9. Incredible points.

    Sound arguments. Keep up the

    good spirit.

  10. Love and for all but not many men

  11. Phil

    All I can say is thanks, this has really helped.

    Having just found out that I am unlikely to ever get my chance with the second person I have met who fits my MR list almost perfectly, I was aimlessly surfing the net when I came across this article. A lot of the points here are things that I have known for a long time, mostly learned from bitter experience, but there were still quite a few things that I found very enlightening and helpful.

    To some degree I have to sympathize with Angela’s comments, I am coming up on 50 now and it does seem that the possibilities and choices do get a lot smaller with time. However, I also believe that if there is enough commitment then you can have a successful relationship with almost anybody. I was married for 20 years to someone who only fitted my personal MR list at about 50%. Whilst I am sure that this did not lead to the happiest marriage of all time, it was successful until illness overcame the commitment we had for each other.

    Still, I don’t want to get to get morbid here, I just think that this is a great article and I really hope that people will be helped by some of the great advice in it. Who knows, maybe some of what I have learned from it might even help me.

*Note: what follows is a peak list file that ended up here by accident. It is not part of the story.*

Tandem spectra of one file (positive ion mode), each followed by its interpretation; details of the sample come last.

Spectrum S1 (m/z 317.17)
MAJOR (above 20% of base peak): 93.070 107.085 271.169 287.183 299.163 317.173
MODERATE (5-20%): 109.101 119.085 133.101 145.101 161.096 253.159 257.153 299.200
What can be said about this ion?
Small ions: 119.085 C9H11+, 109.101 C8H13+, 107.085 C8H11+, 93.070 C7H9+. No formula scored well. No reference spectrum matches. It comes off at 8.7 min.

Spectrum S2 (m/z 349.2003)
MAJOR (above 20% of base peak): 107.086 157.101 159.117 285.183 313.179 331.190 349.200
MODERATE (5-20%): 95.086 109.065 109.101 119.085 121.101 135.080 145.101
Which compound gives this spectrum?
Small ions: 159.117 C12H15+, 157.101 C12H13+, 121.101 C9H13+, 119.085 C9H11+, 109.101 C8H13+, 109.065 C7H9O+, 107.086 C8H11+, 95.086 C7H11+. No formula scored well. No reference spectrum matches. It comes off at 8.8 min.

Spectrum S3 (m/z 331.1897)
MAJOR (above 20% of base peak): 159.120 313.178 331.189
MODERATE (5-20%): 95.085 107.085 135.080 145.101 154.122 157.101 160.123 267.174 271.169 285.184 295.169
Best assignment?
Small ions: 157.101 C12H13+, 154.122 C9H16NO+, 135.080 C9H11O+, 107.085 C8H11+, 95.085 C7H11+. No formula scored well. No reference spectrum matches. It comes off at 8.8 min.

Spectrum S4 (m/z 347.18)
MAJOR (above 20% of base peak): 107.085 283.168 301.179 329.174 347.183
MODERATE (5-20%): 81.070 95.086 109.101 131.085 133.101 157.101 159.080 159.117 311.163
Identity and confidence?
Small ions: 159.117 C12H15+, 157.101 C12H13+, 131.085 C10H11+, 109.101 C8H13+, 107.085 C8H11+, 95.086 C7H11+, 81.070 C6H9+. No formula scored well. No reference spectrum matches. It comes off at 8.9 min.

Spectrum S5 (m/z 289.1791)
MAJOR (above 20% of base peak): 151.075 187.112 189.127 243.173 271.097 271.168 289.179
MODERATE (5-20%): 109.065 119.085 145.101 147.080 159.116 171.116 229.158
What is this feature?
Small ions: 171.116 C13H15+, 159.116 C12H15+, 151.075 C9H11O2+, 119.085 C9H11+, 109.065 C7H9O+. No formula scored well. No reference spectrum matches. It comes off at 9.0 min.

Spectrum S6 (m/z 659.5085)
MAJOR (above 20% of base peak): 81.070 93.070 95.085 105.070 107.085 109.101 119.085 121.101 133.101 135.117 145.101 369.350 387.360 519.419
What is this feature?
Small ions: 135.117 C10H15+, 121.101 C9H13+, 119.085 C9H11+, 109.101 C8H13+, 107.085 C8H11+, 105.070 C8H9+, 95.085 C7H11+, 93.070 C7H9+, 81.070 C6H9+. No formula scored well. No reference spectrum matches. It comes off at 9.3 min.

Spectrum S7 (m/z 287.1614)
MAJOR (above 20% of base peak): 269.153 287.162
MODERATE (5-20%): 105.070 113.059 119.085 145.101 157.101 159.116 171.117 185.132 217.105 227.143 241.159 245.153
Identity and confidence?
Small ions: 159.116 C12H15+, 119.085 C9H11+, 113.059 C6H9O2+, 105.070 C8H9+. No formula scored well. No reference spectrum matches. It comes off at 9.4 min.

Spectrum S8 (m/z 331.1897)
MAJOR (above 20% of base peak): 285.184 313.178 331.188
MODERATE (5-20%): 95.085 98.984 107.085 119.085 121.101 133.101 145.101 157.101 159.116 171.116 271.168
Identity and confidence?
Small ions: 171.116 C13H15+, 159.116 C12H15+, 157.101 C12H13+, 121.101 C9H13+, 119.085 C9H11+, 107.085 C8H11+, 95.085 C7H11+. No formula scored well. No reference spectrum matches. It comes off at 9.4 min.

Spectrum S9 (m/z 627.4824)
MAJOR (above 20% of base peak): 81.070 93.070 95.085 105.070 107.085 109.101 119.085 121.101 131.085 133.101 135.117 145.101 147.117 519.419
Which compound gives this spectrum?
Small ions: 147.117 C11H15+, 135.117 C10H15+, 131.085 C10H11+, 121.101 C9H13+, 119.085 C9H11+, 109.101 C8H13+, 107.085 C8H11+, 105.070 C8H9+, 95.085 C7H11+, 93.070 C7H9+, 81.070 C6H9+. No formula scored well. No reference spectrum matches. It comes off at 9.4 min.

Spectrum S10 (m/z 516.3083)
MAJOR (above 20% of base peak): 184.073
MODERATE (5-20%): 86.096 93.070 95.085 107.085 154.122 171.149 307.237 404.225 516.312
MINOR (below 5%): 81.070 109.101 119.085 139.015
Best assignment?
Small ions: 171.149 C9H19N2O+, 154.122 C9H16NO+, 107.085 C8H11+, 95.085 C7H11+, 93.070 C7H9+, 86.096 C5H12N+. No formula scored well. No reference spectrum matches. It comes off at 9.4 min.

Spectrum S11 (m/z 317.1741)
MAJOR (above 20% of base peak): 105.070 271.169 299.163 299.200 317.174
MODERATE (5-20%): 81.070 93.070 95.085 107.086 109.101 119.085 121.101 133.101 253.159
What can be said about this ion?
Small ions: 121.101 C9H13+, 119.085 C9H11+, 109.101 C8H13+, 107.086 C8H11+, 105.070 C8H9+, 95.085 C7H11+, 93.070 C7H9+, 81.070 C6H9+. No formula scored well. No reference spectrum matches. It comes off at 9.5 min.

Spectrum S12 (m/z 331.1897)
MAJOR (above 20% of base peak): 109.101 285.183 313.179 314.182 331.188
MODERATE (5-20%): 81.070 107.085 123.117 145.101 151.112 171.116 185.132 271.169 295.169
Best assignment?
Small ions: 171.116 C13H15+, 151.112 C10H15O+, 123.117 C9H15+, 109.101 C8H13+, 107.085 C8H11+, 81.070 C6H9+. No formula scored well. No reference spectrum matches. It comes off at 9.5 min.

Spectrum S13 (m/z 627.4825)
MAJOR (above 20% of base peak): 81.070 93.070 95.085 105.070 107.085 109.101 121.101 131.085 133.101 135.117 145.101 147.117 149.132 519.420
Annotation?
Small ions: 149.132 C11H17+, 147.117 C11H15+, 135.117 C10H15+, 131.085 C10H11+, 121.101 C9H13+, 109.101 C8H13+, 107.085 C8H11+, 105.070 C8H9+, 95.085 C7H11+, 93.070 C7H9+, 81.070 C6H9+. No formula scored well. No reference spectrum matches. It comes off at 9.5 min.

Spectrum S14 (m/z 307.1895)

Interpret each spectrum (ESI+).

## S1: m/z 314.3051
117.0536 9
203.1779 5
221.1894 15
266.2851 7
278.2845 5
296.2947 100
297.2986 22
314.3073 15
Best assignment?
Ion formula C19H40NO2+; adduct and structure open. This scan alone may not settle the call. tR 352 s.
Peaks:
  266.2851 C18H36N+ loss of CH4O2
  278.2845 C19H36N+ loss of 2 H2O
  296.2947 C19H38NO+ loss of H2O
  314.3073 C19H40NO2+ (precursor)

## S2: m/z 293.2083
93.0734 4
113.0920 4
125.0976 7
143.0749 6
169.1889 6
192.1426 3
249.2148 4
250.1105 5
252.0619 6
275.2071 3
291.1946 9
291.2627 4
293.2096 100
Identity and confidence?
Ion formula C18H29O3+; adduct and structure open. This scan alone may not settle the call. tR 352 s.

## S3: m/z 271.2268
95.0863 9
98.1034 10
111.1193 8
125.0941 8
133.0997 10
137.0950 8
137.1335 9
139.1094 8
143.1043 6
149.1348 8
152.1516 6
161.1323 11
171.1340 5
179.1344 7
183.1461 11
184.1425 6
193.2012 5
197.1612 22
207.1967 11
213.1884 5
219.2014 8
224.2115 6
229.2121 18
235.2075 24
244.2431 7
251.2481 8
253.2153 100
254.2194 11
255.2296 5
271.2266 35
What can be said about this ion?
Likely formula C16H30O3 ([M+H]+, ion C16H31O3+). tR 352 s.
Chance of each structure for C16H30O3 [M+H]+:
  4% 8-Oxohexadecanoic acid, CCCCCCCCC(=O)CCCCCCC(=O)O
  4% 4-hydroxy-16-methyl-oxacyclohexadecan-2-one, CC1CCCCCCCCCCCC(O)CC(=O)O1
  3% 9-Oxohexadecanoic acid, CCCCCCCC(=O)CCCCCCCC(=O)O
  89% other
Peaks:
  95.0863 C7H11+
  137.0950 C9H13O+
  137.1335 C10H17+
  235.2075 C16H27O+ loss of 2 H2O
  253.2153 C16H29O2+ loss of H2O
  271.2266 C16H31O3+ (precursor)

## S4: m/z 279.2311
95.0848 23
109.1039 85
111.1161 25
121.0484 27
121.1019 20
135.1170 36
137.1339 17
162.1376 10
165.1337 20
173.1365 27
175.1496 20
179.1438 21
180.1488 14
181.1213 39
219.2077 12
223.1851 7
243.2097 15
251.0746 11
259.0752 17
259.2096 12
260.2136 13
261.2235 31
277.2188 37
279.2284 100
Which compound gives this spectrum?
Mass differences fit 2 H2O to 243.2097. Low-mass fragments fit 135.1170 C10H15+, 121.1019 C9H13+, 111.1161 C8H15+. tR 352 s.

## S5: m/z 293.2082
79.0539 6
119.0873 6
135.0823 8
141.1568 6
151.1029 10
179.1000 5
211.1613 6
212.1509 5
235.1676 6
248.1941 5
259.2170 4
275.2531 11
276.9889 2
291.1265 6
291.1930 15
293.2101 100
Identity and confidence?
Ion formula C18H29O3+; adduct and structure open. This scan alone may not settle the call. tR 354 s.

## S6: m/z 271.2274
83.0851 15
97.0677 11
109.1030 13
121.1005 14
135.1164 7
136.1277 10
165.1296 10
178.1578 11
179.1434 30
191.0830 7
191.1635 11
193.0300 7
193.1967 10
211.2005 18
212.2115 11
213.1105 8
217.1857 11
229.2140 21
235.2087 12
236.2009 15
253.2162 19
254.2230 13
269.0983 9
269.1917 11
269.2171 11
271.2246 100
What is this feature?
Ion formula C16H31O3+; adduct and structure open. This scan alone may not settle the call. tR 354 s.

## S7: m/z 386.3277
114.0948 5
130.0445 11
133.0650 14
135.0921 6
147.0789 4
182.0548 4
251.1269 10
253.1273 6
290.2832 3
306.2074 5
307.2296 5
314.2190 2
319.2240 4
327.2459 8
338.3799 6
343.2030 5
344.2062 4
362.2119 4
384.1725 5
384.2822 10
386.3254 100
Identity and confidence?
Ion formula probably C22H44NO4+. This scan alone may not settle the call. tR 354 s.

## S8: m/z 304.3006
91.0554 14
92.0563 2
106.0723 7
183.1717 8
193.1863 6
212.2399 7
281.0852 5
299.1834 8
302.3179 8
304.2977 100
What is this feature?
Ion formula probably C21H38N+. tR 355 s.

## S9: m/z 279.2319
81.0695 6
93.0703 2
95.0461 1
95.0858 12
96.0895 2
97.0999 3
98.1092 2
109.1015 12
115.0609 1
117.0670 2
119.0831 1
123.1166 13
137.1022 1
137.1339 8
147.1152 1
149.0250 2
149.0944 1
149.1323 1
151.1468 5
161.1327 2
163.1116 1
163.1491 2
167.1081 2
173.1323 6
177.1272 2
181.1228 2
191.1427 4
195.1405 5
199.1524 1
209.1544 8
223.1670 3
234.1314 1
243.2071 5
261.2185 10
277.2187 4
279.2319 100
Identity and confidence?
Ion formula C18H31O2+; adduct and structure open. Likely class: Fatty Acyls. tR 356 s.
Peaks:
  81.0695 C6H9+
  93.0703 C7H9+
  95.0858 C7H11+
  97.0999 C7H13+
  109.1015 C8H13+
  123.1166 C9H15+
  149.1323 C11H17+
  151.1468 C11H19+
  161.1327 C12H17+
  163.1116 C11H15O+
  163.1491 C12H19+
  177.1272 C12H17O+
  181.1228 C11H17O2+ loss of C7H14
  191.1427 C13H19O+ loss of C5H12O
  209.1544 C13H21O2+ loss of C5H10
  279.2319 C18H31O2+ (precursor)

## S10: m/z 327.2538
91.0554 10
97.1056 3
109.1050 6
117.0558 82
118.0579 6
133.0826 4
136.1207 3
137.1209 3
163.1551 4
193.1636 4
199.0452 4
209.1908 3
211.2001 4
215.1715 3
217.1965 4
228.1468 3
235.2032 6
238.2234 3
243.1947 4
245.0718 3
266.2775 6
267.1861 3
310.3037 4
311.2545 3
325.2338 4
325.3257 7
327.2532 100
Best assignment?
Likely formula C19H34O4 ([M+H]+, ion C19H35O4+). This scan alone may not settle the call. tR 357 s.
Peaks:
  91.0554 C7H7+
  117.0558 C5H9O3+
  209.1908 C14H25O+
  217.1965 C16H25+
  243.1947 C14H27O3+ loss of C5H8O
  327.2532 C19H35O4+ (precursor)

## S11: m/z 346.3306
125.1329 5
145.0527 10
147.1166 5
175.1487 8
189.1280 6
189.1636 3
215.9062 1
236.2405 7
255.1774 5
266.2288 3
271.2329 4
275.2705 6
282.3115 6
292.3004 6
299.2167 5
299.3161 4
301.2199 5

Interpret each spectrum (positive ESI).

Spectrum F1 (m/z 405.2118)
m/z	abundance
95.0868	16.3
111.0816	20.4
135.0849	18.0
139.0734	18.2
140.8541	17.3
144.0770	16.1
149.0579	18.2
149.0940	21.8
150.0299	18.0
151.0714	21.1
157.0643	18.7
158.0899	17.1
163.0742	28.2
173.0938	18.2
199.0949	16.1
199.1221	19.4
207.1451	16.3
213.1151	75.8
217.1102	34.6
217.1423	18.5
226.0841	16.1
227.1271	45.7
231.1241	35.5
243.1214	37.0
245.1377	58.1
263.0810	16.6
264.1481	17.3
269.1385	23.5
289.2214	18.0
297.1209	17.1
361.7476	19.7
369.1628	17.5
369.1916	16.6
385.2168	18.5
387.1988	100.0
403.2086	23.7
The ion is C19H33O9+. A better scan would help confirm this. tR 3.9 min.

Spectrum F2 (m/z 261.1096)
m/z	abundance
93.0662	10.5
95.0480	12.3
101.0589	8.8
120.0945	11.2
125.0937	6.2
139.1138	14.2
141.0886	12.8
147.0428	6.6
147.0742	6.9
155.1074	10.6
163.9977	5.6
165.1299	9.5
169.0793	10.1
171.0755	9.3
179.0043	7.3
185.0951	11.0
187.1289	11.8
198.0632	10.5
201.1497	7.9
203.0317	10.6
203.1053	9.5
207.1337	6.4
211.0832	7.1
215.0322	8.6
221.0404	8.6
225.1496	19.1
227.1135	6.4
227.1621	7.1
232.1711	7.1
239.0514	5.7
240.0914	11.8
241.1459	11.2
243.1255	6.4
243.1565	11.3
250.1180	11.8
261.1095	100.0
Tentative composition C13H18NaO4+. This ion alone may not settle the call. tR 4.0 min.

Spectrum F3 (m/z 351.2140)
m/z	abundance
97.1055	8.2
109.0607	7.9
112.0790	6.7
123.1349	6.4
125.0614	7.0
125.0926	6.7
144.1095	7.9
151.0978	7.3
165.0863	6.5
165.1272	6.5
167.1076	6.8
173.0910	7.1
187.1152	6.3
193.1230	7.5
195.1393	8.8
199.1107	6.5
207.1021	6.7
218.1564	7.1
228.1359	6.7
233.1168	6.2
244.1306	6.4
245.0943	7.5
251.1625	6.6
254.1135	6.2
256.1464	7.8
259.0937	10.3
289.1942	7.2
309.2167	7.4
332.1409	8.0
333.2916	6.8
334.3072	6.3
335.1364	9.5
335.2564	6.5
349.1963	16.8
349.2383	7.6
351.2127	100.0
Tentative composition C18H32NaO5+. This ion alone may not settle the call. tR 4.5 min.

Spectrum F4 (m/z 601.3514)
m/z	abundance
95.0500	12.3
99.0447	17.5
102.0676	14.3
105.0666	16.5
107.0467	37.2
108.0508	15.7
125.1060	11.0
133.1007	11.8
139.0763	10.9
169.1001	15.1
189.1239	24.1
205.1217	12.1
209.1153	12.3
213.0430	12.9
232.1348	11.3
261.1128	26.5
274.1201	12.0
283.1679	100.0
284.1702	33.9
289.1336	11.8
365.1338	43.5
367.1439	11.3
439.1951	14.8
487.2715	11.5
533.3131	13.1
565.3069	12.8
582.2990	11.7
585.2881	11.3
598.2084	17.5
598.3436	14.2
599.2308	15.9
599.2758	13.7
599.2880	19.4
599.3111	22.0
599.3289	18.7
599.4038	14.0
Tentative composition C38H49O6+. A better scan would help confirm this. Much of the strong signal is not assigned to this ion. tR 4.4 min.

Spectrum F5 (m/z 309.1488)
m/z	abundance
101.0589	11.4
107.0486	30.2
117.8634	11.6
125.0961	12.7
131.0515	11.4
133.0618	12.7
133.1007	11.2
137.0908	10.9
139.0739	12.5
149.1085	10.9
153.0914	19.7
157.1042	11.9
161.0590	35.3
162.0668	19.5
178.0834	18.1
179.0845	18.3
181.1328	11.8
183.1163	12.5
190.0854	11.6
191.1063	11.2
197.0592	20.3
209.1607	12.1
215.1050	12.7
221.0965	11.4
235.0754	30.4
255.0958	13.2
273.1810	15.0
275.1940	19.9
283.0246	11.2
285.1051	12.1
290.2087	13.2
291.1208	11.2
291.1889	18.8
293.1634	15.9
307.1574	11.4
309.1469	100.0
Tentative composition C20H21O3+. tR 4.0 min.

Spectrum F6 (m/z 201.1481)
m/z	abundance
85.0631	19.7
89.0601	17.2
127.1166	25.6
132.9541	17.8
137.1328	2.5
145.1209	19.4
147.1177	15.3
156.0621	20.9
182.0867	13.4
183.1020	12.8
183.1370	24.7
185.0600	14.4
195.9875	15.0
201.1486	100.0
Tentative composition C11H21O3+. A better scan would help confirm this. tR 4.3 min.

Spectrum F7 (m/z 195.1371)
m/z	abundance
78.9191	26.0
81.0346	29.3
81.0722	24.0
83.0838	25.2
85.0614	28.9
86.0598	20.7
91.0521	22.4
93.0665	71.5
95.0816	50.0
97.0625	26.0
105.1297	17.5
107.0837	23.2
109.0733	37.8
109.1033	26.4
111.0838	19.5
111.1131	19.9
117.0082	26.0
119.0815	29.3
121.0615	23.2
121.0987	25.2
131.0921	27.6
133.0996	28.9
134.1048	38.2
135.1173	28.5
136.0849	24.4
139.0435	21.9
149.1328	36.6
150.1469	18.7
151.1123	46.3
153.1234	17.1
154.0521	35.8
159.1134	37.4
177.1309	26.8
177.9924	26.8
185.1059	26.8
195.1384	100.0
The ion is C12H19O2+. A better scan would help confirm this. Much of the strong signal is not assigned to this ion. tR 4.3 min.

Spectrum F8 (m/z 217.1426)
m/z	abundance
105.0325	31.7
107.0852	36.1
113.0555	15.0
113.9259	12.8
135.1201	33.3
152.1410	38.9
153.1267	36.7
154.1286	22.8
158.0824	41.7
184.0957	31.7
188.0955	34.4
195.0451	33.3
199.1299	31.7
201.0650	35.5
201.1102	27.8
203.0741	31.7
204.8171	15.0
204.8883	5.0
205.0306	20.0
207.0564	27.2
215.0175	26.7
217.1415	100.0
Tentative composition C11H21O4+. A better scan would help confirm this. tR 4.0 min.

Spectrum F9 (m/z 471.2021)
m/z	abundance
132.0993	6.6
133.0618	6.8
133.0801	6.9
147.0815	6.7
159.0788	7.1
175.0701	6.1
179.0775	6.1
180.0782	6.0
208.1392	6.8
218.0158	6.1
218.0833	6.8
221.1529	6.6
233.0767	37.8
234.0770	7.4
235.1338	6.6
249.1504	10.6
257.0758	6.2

I’m really not sure about some of the suggestions in the “love yourself” part though, I think that most guys would have trouble with quite a few of the suggstions. The idea is sound enough, I just think that more masculine exercises are needed in my case :~)

    Keep up the good work.

  12. These are really some of the best life quotes that certain will see around. Precisely what sets these types of and also other very good life quotes in addition to the remainder will be the widespread concept involving looking to increase the risk for globe a much better position. In the end, the meaningful life’s one that’s content, content material possibly at peacefulness.

  13. hiiiiiiiii guys how are you all?did all read my story?

  14. Jhoebust


  15. hiiii joebust where are you from?

  16. guys dont stop coming here otherwise our friendship would be lost plllllllllllzzz

  17. Muchas Gacias! I enjoyed your article and appreciate the opportunity to learn something new.

  18. Mary

    Great article! I really envy you!

    It seems finding a man is very easy for you. My ex cheated on me terribly. I divorced in 2000, and never be able to find the right man. I used online dating sites to look for a date, but what I got are all troubles. It seems no one is honest and real anymore. They are all liars. Can anyone tell me where to go to find an honest man?